We bring agility to school! With the student-centered learning method Scrum4Schools, we have transferred Scrum to the classroom design and learning process. Agile principles and practices remain the same at the core, but undergo an adaptation to the school context.
To help you find your way through the jungle of Scrum4Schools terms and practices, we have adapted the Agile tree for schools and learning contexts: In the top of the tree you will find the so-called practices and artifacts like prioritizing and the learning board as harvestable fruits. In the branch below you will find the agile frameworks that we use for the school context. In and around the trunk are the principles that guide us. And last but not least, in the roots you will find the familiar values that we always keep in mind as principles. The breeding ground is the attitude (mindset). But first we start with the most visible: the branches and the tree crown.
1. The Scrum4Schools Framework
How do agile techniques from management consulting fit into schools? Quite simply, we take what fits the school context from the various agile frameworks and adapt it. The Kanban board, for example, was the model for the Scrum4Schools learning board. Design thinking is also increasingly finding its way into schools. With Scrum4Schools we focus – as the name suggests – on Scrum. The choice of framework determines with which practices the tree top is filled.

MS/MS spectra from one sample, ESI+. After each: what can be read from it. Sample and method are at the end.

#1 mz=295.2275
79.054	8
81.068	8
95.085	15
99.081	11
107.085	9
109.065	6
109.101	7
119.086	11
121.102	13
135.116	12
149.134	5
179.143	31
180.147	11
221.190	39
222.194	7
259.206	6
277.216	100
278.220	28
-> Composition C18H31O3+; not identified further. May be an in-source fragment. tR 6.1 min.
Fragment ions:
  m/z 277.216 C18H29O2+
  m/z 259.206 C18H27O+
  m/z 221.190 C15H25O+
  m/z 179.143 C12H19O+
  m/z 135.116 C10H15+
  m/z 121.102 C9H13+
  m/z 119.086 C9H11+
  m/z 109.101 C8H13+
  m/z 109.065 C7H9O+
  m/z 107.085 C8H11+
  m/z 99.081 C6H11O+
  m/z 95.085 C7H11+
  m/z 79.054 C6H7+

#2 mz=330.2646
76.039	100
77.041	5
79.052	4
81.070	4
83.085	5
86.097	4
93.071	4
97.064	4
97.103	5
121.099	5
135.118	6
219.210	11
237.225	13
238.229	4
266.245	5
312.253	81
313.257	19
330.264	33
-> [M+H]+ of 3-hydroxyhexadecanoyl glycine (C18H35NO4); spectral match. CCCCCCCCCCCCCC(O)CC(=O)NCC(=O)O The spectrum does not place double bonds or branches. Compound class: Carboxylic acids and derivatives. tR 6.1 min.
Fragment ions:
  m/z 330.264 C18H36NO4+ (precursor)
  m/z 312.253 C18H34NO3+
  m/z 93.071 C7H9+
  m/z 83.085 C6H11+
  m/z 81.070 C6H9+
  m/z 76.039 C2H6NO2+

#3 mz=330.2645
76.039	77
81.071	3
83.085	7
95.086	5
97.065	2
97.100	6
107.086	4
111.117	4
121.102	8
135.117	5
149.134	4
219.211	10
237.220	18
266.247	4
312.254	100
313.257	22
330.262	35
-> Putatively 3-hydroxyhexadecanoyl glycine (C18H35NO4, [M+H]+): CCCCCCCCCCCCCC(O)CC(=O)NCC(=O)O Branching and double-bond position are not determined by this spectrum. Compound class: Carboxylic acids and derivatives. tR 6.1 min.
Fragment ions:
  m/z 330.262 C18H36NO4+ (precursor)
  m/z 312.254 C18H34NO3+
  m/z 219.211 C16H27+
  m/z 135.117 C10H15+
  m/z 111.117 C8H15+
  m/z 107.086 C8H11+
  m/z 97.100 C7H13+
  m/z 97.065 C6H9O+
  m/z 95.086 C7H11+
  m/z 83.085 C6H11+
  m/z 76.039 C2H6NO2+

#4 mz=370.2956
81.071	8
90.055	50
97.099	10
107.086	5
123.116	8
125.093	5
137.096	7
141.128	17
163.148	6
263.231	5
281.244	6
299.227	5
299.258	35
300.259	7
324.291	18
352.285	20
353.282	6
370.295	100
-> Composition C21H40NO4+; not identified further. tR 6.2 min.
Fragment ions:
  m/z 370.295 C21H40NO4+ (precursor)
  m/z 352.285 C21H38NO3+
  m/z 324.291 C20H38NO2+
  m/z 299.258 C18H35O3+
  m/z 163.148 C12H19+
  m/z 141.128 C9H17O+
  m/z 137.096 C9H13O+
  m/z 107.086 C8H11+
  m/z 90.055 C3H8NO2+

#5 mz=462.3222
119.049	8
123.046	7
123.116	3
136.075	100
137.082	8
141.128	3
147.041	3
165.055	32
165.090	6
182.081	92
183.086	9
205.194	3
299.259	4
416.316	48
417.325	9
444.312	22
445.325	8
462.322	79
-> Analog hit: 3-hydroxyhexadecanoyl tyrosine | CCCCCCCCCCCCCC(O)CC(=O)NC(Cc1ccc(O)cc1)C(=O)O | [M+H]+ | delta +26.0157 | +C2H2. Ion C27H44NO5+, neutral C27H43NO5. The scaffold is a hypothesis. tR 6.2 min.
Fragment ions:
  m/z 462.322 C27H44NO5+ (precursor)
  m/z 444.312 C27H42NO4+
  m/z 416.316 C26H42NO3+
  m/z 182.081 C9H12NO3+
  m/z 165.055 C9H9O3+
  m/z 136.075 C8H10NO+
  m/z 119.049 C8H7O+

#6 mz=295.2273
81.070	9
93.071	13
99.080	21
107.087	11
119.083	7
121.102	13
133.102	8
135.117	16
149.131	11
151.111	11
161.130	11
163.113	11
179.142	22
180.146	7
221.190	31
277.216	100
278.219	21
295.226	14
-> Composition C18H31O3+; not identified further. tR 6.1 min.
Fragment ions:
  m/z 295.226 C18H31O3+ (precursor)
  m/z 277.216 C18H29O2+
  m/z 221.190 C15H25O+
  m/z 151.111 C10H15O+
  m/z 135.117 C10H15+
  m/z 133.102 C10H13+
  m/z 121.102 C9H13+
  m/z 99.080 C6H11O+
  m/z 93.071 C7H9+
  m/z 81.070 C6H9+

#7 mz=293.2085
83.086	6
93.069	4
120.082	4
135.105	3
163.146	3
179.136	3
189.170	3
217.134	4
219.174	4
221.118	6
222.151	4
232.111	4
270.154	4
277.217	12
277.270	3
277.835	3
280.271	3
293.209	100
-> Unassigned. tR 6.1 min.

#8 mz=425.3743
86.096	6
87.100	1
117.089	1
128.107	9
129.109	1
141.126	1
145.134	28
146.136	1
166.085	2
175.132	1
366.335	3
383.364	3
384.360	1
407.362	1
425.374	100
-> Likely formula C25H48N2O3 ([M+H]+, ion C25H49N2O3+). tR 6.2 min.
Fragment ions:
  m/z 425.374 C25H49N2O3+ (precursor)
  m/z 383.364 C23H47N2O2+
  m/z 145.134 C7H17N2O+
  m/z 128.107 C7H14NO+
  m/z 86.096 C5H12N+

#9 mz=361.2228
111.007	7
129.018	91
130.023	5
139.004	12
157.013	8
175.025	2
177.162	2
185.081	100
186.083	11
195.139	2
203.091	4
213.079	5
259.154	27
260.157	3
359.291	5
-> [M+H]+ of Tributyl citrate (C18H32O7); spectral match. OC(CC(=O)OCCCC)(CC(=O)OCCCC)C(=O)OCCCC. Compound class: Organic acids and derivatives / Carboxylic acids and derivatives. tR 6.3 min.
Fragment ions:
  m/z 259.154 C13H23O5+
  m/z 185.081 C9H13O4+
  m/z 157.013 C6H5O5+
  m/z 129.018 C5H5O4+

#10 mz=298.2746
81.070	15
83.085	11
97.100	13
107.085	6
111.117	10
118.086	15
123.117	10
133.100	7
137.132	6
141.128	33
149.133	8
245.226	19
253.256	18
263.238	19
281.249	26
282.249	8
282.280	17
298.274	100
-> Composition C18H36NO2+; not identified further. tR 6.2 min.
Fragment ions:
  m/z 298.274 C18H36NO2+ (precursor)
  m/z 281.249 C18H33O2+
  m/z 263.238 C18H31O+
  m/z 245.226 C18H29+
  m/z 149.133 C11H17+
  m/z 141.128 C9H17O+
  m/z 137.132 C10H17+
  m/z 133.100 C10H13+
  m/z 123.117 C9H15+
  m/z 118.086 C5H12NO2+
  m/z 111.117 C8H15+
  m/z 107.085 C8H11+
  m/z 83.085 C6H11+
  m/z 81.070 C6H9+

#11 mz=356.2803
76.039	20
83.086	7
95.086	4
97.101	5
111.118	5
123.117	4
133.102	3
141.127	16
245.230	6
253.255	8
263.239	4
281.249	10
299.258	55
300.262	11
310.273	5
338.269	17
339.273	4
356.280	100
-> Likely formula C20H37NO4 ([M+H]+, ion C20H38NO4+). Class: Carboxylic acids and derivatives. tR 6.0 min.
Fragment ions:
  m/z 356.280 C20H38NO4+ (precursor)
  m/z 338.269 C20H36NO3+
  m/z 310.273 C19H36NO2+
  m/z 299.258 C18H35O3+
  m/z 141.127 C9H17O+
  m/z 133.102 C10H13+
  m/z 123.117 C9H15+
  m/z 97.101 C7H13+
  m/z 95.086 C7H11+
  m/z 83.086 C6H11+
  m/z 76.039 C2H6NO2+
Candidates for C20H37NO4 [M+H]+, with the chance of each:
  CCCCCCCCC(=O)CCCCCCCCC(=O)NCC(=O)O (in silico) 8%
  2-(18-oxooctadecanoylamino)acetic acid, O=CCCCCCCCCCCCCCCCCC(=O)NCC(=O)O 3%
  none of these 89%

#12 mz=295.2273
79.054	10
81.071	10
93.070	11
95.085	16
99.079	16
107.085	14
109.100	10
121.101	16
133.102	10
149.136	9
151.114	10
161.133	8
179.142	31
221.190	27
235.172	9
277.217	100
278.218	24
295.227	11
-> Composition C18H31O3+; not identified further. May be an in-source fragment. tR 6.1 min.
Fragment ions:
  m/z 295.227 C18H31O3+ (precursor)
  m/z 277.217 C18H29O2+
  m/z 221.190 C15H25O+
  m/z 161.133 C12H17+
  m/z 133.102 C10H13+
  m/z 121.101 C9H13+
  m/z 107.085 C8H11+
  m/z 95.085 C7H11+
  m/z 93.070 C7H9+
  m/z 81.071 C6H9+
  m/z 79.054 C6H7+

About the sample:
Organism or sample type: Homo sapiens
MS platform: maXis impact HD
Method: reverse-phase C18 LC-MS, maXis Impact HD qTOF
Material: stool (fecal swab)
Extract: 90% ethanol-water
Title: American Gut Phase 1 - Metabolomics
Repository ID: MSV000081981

Scrum4Schools provides a framework for instructional design with Scrum – from planning learning objectives to assessable performance. Various roles, meetings, and artifacts are described that make up this learning method. For an overview of how they interact, check out our Scrum4Schools video (available only in German):
2. Agile practices as a tree crown full of fruit.
The choice of agile framework determines with which practices the crown of the agile tree is filled. By agile practices we mean concrete tools that make agile learning “manageable”. The practices are like fruit in the crown of the tree, like a collection of proven tools that you get to choose from. Especially at the beginning of teaching with Scrum4Schools, we recommend not to use all available practices at once, but to get the students familiar with the new way of learning and the new practices step by step.